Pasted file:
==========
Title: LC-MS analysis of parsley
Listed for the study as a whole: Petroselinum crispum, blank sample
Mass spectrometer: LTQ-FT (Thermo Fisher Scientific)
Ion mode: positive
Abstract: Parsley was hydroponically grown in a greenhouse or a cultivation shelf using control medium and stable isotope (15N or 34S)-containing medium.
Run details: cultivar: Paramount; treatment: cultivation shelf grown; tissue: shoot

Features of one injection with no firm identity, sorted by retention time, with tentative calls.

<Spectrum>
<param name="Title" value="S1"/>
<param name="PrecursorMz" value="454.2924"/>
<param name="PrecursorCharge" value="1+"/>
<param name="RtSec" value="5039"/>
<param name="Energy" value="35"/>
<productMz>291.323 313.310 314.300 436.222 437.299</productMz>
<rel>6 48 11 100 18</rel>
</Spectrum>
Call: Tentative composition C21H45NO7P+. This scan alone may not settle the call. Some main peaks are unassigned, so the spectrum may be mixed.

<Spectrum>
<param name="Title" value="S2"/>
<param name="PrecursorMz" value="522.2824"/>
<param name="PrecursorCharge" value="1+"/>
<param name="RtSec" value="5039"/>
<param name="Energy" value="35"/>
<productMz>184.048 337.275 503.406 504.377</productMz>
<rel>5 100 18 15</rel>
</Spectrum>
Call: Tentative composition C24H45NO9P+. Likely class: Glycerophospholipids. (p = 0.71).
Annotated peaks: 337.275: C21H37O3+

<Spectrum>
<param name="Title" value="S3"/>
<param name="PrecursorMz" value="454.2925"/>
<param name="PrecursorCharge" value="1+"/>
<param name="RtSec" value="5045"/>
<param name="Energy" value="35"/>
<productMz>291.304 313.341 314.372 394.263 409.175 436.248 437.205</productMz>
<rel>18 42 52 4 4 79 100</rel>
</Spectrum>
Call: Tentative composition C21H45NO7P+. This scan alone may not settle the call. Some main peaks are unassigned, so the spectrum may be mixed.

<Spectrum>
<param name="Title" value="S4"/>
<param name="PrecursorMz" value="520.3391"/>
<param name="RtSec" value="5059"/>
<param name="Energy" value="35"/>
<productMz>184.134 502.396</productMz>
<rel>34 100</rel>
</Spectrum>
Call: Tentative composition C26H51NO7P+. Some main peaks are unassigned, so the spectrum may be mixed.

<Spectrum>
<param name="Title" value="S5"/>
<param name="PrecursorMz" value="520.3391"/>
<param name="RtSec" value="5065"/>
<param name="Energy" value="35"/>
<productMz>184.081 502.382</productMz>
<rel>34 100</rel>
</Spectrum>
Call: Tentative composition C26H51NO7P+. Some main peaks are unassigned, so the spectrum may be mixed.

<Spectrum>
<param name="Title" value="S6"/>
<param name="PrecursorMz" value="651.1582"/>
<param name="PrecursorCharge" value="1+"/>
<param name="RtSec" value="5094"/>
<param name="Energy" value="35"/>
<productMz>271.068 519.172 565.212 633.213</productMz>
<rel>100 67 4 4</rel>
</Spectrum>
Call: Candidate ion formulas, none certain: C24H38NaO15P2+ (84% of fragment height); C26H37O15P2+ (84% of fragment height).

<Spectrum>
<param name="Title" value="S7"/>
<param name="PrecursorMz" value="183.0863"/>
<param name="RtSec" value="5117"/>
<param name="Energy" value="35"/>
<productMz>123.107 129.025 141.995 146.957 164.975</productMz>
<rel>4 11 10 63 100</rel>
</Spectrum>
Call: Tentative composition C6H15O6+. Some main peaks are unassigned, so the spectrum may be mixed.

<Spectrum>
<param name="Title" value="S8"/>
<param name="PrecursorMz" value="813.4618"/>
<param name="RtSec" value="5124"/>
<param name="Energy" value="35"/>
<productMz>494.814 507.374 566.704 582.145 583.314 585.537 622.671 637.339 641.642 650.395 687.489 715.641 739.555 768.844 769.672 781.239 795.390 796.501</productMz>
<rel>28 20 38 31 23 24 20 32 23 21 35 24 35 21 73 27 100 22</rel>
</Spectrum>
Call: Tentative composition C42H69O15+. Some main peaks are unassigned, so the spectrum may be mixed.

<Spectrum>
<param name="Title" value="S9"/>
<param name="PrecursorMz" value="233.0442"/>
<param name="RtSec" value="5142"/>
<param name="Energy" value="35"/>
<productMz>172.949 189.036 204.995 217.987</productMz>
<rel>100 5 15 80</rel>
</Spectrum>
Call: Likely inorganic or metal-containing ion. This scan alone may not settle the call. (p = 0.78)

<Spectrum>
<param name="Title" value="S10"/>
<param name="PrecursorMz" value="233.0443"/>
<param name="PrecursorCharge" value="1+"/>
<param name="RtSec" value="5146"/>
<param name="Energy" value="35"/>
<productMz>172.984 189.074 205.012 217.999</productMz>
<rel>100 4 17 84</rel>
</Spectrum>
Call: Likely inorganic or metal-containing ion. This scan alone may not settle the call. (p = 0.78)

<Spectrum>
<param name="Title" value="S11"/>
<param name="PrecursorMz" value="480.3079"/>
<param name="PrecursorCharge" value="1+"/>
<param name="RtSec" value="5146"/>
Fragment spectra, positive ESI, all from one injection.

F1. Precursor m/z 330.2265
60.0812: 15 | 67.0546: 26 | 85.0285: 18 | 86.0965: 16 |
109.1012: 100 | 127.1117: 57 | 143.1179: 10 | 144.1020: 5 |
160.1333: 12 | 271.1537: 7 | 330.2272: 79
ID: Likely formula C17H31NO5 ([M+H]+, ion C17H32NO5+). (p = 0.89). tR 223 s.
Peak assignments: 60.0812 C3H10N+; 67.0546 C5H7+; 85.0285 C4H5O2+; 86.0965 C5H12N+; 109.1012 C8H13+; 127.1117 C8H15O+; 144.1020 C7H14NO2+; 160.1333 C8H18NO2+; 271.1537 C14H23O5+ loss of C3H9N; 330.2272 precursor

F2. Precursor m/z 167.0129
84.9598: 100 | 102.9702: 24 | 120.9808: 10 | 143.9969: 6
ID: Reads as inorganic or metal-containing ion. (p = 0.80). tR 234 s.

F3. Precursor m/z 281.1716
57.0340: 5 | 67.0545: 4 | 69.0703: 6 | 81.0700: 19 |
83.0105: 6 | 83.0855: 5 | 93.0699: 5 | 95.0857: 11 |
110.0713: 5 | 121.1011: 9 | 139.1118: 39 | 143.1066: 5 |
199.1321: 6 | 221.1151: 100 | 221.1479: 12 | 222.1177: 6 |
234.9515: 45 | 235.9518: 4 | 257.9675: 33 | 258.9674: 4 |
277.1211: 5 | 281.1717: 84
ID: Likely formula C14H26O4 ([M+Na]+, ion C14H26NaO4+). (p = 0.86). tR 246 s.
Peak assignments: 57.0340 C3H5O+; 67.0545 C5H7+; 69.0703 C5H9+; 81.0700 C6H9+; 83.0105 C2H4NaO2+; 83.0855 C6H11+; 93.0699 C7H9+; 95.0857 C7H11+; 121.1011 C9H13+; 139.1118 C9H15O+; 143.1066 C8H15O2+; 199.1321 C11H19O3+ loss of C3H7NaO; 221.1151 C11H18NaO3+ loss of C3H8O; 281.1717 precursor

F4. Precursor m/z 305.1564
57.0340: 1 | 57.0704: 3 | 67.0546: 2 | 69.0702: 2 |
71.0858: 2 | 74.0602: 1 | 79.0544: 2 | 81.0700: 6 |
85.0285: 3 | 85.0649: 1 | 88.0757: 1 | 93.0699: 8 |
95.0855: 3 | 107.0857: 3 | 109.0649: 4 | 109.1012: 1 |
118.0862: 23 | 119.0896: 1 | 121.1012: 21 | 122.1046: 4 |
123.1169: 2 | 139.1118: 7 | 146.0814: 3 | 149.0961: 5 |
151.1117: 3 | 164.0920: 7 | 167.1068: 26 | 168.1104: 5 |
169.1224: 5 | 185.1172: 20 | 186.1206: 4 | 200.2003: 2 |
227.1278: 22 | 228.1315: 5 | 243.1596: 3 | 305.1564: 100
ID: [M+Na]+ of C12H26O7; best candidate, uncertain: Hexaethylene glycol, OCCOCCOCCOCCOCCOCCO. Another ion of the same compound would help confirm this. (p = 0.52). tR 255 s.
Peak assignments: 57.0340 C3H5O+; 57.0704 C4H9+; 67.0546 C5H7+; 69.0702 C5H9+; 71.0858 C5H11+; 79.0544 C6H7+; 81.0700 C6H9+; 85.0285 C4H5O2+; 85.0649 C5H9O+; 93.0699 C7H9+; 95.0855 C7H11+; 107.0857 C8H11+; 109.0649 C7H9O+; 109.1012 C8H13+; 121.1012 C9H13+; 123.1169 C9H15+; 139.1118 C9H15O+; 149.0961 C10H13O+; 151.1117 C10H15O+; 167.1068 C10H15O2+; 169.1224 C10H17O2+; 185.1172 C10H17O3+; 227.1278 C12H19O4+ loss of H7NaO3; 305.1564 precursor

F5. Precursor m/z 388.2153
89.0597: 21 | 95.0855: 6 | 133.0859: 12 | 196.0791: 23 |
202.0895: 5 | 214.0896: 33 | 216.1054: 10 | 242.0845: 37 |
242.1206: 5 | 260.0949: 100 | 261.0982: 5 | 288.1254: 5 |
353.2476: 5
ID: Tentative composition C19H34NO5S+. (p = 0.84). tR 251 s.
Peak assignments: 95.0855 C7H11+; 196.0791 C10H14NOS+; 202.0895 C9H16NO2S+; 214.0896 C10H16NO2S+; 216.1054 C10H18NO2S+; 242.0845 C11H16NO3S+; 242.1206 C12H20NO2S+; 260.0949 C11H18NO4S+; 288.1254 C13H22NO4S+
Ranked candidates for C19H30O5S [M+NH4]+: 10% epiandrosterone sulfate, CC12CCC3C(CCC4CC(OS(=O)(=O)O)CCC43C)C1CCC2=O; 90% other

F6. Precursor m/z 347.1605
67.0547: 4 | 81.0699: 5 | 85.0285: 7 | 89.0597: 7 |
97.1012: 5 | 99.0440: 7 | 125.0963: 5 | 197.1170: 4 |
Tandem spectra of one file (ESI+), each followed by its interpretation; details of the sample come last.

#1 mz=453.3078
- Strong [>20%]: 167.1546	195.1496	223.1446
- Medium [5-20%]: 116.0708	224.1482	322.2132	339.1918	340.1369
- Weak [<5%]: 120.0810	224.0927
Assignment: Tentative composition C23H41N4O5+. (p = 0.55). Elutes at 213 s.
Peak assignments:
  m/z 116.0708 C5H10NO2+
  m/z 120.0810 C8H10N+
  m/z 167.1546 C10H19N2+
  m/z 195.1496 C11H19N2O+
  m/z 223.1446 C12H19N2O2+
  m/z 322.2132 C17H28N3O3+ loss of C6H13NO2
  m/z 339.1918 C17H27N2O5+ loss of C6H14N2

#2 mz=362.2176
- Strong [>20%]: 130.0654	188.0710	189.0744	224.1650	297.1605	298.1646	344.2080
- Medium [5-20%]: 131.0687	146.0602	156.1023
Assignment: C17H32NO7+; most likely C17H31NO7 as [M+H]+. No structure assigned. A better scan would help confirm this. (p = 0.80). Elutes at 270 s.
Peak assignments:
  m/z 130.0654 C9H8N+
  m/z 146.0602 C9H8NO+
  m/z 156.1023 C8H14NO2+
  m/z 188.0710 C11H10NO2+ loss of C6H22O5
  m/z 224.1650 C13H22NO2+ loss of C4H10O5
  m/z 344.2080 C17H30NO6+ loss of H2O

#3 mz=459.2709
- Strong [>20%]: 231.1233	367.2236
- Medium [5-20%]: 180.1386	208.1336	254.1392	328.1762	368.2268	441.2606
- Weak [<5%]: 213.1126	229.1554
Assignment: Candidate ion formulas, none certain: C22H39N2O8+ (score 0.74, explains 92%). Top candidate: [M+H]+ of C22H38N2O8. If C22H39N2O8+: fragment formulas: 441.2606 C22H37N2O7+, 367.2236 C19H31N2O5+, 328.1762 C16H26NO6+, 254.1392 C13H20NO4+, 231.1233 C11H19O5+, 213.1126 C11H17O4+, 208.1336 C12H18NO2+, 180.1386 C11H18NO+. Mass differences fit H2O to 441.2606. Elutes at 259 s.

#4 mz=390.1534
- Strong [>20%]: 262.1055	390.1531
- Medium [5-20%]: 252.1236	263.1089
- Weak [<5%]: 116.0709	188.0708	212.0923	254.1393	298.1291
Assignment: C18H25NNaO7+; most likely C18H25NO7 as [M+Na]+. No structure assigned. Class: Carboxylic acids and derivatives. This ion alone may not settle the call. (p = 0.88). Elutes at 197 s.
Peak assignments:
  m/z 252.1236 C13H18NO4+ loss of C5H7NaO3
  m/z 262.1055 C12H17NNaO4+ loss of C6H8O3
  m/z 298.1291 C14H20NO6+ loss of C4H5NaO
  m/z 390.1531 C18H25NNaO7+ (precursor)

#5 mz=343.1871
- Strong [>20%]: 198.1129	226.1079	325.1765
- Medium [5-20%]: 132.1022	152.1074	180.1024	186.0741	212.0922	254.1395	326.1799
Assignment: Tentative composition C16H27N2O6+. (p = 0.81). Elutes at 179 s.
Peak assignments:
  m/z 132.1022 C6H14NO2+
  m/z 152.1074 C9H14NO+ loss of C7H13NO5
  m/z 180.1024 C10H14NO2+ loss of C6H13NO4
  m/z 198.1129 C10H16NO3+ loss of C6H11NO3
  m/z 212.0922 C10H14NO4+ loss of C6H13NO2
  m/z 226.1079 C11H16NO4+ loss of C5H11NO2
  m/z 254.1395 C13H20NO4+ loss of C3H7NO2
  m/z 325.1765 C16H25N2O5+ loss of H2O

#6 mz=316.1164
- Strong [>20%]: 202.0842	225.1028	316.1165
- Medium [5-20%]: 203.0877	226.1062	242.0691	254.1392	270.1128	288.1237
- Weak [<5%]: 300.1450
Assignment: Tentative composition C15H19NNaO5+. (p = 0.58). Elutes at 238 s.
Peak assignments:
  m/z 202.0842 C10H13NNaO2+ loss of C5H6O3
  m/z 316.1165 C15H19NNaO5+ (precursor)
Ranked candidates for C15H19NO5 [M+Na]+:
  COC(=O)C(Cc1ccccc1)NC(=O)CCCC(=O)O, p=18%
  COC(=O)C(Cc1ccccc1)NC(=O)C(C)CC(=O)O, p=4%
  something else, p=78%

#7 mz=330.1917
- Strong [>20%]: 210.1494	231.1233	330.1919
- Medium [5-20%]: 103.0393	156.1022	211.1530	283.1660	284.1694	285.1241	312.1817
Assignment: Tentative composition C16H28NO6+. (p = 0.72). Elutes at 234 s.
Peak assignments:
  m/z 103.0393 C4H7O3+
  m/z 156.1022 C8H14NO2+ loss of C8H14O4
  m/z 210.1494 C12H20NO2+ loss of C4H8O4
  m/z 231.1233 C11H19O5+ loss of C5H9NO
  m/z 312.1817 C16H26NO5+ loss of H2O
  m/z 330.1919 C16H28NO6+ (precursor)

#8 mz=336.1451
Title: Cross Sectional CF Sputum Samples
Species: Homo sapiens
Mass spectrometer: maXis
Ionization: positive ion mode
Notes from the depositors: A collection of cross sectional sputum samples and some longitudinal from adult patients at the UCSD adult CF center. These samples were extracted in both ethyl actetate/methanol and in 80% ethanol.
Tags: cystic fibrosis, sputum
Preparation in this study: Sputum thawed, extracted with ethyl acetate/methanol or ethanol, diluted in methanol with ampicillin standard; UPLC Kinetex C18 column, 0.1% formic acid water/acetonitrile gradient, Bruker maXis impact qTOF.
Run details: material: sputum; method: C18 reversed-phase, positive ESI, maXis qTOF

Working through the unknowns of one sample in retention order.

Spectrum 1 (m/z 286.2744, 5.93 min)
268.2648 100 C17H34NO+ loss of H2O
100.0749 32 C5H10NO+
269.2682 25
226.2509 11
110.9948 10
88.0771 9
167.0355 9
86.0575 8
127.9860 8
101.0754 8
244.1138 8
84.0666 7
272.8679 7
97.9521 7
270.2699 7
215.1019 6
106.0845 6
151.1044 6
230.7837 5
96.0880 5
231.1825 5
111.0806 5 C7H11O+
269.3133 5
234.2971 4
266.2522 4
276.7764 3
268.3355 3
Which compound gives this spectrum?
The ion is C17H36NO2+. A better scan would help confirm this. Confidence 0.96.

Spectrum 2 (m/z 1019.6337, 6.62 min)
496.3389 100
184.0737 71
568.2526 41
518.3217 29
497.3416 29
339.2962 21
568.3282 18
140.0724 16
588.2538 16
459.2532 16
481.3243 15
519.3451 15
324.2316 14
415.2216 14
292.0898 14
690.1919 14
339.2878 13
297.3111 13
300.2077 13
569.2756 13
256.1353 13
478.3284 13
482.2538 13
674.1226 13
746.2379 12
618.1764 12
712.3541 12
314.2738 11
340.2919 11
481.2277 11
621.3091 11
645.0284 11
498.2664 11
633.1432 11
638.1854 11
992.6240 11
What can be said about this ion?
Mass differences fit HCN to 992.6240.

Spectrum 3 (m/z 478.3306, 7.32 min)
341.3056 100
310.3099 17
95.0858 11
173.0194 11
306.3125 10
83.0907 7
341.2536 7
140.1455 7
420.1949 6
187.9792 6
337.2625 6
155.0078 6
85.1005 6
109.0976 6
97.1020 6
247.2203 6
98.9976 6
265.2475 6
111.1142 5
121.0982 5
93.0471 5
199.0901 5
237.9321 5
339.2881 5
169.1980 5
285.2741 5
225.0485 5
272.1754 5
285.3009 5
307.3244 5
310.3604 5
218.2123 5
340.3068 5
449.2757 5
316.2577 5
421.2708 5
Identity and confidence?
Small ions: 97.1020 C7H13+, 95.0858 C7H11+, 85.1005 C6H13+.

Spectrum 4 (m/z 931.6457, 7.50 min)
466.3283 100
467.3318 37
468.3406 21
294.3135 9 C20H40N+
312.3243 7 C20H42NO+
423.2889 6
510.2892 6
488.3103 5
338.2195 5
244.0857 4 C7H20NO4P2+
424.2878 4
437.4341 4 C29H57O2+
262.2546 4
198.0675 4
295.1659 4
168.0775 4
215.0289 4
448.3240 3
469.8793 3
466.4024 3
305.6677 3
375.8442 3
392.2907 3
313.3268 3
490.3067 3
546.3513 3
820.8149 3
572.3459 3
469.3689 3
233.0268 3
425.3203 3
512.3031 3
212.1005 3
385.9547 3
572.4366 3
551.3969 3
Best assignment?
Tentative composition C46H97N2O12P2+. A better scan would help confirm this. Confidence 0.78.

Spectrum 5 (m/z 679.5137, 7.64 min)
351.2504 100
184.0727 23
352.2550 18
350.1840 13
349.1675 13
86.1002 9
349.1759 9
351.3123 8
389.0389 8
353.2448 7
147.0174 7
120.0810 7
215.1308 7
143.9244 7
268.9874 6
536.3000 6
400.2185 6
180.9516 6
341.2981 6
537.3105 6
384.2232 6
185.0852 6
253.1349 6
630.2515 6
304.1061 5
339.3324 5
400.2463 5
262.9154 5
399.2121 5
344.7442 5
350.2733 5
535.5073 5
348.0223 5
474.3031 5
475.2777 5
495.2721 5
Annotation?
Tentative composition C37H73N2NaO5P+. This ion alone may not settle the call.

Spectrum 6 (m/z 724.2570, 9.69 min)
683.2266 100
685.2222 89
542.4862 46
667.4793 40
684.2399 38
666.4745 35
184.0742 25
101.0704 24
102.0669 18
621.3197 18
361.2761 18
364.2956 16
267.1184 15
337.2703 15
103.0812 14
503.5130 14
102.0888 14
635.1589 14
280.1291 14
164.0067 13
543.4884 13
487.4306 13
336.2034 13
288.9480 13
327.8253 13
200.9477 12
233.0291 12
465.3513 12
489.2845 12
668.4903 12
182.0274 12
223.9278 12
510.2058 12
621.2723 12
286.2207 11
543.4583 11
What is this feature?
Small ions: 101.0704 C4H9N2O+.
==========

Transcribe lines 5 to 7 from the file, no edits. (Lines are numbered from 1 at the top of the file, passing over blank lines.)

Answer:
Abstract: Parsley was hydroponically grown in a greenhouse or a cultivation shelf using control medium and stable isotope (15N or 34S)-containing medium.
Run details: cultivar: Paramount; treatment: cultivation shelf grown; tissue: shoot

Features of one injection with no firm identity, sorted by retention time, with tentative calls.